Chef Zé Carlos Jiménez's whole career is a balancing act. As a child growing up in Cuautia Morelos, Mexico, he spent his afternoons in a de facto apprenticeship in his grandmother's kitchen. He watched her roll handmade tortillas and tinker with spices before finding just the right blend to balance out her homespun dinners. As an adult, Chef Zé Carlos treats his own kitchen as a playground, paying homage to his grandmother's family recipes while fusing traditional Mexican street food and fine dining—a style he calls New Mexican Gourmet Cuisine.
The menu—complete with a touching epigraph to Meche, his grandmother—is a compendium of his attempts to blend the two worlds. On the haute end of the spectrum are dishes like the Nopales salad, brimming with pickled cactus and his own housemade vinagrette. Fish-and-shrimp tacos sprinkled with fresh cilantro hold down the street-food side of the culinary fort. Where the menu shines, though, is somewhere in the middle, with dishes such as the molcajetes—Spanish for "stone mortar." The upscale take on Mexican comfort food blends beef or shrimp in the eponymous stone dish along with the tastebud-tingling flavors of nopales, chorizo, and roasted tomato-tomatillo sauce.
After naming ROK:BRGR the best burger joint in Fort Lauderdale and Palm Beach in 2011, the New Times Broward-Palm Beach repeated the honor in 2012. "If you take apart" one of the restaurant's 17 handcrafted burgers, the paper claimed, and "dissect it into its basic components, you'll figure out why ROK:BRGR deserves this award."
Said components are all local and farm-to-table, from artisan cheese to certified Angus beef. To crown his beef patties, Chef Robbyns Martinez uses everything from chorizo and red-onion marmalade to cave-aged gruyère, which is harvested by spelunking cows. Besides beef, ROK:BRGR's specialties include a free-range turkey burger topped with baby arugula and an ahi-tuna burger drizzled with wasabi mayo.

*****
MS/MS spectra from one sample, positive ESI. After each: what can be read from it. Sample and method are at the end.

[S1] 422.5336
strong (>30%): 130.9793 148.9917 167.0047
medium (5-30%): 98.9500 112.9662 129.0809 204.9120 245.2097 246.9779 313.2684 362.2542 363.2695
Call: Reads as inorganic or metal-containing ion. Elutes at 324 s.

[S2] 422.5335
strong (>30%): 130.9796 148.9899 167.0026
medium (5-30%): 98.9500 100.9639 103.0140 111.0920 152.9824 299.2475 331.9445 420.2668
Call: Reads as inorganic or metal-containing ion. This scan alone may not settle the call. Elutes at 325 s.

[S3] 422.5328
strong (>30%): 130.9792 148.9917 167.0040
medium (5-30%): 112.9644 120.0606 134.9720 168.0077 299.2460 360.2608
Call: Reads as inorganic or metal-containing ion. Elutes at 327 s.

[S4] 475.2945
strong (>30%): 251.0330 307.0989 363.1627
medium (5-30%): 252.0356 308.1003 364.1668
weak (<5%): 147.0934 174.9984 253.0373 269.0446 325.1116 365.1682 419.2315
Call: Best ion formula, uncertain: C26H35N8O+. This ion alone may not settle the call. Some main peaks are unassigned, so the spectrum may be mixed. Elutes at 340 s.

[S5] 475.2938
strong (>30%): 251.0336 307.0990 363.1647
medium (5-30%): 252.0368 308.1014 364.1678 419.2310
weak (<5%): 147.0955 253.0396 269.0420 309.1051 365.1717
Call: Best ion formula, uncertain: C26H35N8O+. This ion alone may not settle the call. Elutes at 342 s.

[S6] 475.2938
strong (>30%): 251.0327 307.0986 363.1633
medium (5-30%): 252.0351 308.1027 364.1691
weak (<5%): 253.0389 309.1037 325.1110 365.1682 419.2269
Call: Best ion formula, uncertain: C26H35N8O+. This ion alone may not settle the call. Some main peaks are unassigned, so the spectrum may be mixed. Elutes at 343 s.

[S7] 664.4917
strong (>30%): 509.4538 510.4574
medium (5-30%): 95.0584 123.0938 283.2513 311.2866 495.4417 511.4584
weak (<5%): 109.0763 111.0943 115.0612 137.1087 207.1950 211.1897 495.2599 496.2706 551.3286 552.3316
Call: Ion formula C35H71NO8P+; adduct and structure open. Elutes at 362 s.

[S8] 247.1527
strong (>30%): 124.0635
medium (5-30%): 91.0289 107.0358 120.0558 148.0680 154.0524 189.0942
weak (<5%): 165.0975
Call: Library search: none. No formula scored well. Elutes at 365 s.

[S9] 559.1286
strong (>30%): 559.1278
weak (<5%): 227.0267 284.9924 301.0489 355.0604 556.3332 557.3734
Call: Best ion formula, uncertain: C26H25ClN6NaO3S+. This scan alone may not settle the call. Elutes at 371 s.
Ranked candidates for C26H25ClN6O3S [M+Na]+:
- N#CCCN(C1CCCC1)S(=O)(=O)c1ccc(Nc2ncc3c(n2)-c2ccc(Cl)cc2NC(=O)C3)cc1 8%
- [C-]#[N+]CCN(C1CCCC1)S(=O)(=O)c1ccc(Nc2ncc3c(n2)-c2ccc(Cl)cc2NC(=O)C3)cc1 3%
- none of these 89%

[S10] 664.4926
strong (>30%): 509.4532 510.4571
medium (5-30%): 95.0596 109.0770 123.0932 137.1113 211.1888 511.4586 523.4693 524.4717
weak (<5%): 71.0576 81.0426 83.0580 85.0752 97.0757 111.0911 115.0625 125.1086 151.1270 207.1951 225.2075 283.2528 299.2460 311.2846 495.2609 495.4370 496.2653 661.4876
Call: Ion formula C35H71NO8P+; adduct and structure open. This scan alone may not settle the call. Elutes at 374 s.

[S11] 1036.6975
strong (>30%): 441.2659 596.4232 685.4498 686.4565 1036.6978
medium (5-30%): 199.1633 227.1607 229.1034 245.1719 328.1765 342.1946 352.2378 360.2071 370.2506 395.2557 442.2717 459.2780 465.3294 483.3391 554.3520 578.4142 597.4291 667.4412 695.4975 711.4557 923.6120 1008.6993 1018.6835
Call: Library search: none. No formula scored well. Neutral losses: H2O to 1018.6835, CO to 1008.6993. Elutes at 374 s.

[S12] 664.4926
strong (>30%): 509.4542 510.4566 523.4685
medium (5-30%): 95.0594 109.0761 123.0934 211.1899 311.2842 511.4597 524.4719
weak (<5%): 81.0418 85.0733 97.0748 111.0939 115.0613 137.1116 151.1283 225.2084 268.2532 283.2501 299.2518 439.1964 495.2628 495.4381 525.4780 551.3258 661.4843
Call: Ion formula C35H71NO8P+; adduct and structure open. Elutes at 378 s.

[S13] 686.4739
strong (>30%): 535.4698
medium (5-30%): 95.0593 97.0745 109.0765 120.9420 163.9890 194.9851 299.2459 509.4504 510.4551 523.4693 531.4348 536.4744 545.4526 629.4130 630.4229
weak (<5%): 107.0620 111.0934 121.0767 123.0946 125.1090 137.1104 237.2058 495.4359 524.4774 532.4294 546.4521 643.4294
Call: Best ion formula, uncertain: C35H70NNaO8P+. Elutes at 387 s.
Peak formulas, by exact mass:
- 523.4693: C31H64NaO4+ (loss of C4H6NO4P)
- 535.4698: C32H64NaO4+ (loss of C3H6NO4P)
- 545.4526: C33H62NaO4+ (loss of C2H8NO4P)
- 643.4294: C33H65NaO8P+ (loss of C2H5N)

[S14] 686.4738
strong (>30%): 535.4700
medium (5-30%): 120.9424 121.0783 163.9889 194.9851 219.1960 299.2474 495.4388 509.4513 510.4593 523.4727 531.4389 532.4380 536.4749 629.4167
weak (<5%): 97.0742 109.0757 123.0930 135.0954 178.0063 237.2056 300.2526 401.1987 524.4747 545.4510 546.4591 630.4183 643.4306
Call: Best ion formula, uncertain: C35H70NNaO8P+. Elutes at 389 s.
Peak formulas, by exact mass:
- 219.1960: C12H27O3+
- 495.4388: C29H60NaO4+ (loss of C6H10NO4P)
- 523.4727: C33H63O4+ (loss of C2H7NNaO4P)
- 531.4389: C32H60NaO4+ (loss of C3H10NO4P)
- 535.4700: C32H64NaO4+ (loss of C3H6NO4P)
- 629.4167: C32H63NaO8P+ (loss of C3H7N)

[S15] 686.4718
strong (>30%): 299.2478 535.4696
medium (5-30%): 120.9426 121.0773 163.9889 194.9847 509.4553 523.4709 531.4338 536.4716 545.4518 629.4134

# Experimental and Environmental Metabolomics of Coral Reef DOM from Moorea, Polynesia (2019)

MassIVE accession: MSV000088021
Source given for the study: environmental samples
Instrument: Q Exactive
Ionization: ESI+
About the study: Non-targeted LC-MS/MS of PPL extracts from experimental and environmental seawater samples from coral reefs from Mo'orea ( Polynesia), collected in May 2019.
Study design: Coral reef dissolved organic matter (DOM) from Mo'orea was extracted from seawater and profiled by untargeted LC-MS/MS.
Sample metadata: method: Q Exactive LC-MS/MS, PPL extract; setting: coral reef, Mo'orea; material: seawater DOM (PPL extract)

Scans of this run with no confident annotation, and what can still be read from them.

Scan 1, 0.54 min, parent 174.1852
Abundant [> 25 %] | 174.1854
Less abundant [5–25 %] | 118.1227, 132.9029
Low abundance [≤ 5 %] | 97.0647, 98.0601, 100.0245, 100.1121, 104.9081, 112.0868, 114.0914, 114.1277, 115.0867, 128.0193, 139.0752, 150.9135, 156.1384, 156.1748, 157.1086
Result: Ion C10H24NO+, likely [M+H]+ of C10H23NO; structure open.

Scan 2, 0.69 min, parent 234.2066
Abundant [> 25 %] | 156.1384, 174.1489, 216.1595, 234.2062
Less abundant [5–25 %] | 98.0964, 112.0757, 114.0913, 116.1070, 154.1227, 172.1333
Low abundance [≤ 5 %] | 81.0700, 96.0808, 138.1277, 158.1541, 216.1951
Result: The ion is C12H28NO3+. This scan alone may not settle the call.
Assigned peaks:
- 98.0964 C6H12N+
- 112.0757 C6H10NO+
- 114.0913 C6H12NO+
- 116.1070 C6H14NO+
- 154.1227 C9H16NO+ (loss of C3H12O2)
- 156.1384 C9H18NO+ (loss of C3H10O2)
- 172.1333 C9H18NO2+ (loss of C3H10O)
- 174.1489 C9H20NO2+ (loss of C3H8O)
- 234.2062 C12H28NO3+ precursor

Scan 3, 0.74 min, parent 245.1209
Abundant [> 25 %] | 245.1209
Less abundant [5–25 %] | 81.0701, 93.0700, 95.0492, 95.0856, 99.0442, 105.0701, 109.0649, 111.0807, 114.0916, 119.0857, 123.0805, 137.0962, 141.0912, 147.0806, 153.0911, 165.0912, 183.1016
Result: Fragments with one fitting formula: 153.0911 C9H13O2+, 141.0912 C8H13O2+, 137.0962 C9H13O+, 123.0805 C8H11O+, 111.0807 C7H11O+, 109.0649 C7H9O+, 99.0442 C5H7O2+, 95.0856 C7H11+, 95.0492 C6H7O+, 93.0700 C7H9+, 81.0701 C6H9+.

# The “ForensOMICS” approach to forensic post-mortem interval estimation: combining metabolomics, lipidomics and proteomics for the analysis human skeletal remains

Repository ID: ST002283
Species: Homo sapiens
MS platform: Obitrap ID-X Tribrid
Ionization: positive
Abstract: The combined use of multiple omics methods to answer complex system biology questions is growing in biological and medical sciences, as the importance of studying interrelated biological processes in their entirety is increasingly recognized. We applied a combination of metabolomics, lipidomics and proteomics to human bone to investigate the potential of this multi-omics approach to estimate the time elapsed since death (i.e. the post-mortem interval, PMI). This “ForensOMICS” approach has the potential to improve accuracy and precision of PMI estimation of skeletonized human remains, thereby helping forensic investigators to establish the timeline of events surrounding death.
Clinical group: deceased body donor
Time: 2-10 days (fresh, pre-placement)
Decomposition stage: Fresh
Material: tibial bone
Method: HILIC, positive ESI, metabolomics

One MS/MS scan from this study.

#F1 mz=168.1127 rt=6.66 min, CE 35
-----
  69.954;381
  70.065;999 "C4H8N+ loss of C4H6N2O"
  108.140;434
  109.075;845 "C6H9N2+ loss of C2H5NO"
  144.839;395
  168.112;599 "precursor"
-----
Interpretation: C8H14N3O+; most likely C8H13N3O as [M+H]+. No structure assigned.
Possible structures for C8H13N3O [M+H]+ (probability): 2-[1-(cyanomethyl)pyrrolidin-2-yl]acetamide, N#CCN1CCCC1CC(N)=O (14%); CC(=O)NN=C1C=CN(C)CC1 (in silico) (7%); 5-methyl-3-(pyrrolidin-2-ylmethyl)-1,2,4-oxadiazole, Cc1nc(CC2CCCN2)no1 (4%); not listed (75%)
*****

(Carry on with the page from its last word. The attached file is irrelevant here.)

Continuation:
Innovative twists on comfort food round out the menu, from lobster corn dogs to bacon-infused Kobe meatloaf. Bacon reappears on ROK:BRGR's roster of handmade cocktails, which includes an updated old fashioned made with bacon-infused Maker's Mark. Along with cocktails, more than 65 domestic craft beers can accompany meals.
You're immersed in the lively flavors and atmosphere of Mexico the minute you walk into Frida Mexican Restaurant. The bright pink walls?adorned with a painting of Frida Kahlo herself?mirror the spicy ingredients chefs use to season succulent cuts of carnitas, spit-roasted al pastor pork, and savory fish tacos. Chefs layer these meats atop tortillas for the house tacos, as well as on slices of fried masa huarache to create a hearty dish similar to a flatbread. For drinks, however, staff veer away from these spicy flavors in favor of cooling glasses of beer, thirst-quenching bottles of Jarritos, and beer cocktails. These can incorporate anything from a splash of lime juice and salt to a blend of hot sauces and shrimp reminiscent of a bloody mary.
The Miami New Times magazine named Rincon Argentino the Best Argentine Restaurant in 2009. TripAdvisors give its Coral Gables location an average of 3.5 owl eyes. Yelpers give the Coral Gables location an average of 4.5 stars, and seven Yelpers give the Kendall Drive location an average of 3.5 stars.
Cinco Cantina & Tequila Bar's agave-savvy staff pours artisan tequilas at a bar softly lit by punched-tin lanterns. Duos or quartets of tasters sample three shots of blanco, anejo, and reposado tequilas crafted in small batches by respected distillers such as Don Julio and Tres Generaciones. Spiced chips surf creamy waves of classic guacamole between sips as patrons strain to overhear salsa-themed knock-knock jokes whispered by brightly colored masks on the walls.
Chef Willy Hernandez is an international man through and through—and the evidence can be tasted at Zielo Restaurant. His Dominican Republic heritage presents itself in the Caribbean-steeped trio ceviche, with shrimp, whitefish, and coconut-ginger tuna, or the ahi tuna tartare, served over a plantain nest. But influences from Asia, Italy, and France weave their way into the dinner entrees, resulting in such dishes as truffle-infused risotto. And the time Chef Hernandez spent in New York while training in the William's Culinary Institute also gets some face time with the cowboy ribeye and rack of lamb dressed in mustard sauce.
Guests pair this culinary voyage with sips of wines curated by general manager Ervin Machado, a sommelier and wine judge. The deep red of a Louis Martini cabernet sauvignon or Charles Krug pinot noir pops amid the predominantly ivory color scheme, joining the russet tones of the leather-bound volumes upon backlit bookshelves. Calculated swathes of cobalt add another dimension throughout the restaurant, resurfacing on water glasses, lampshades, the front of the bar, and the faces of those competing in breath-holding competitions.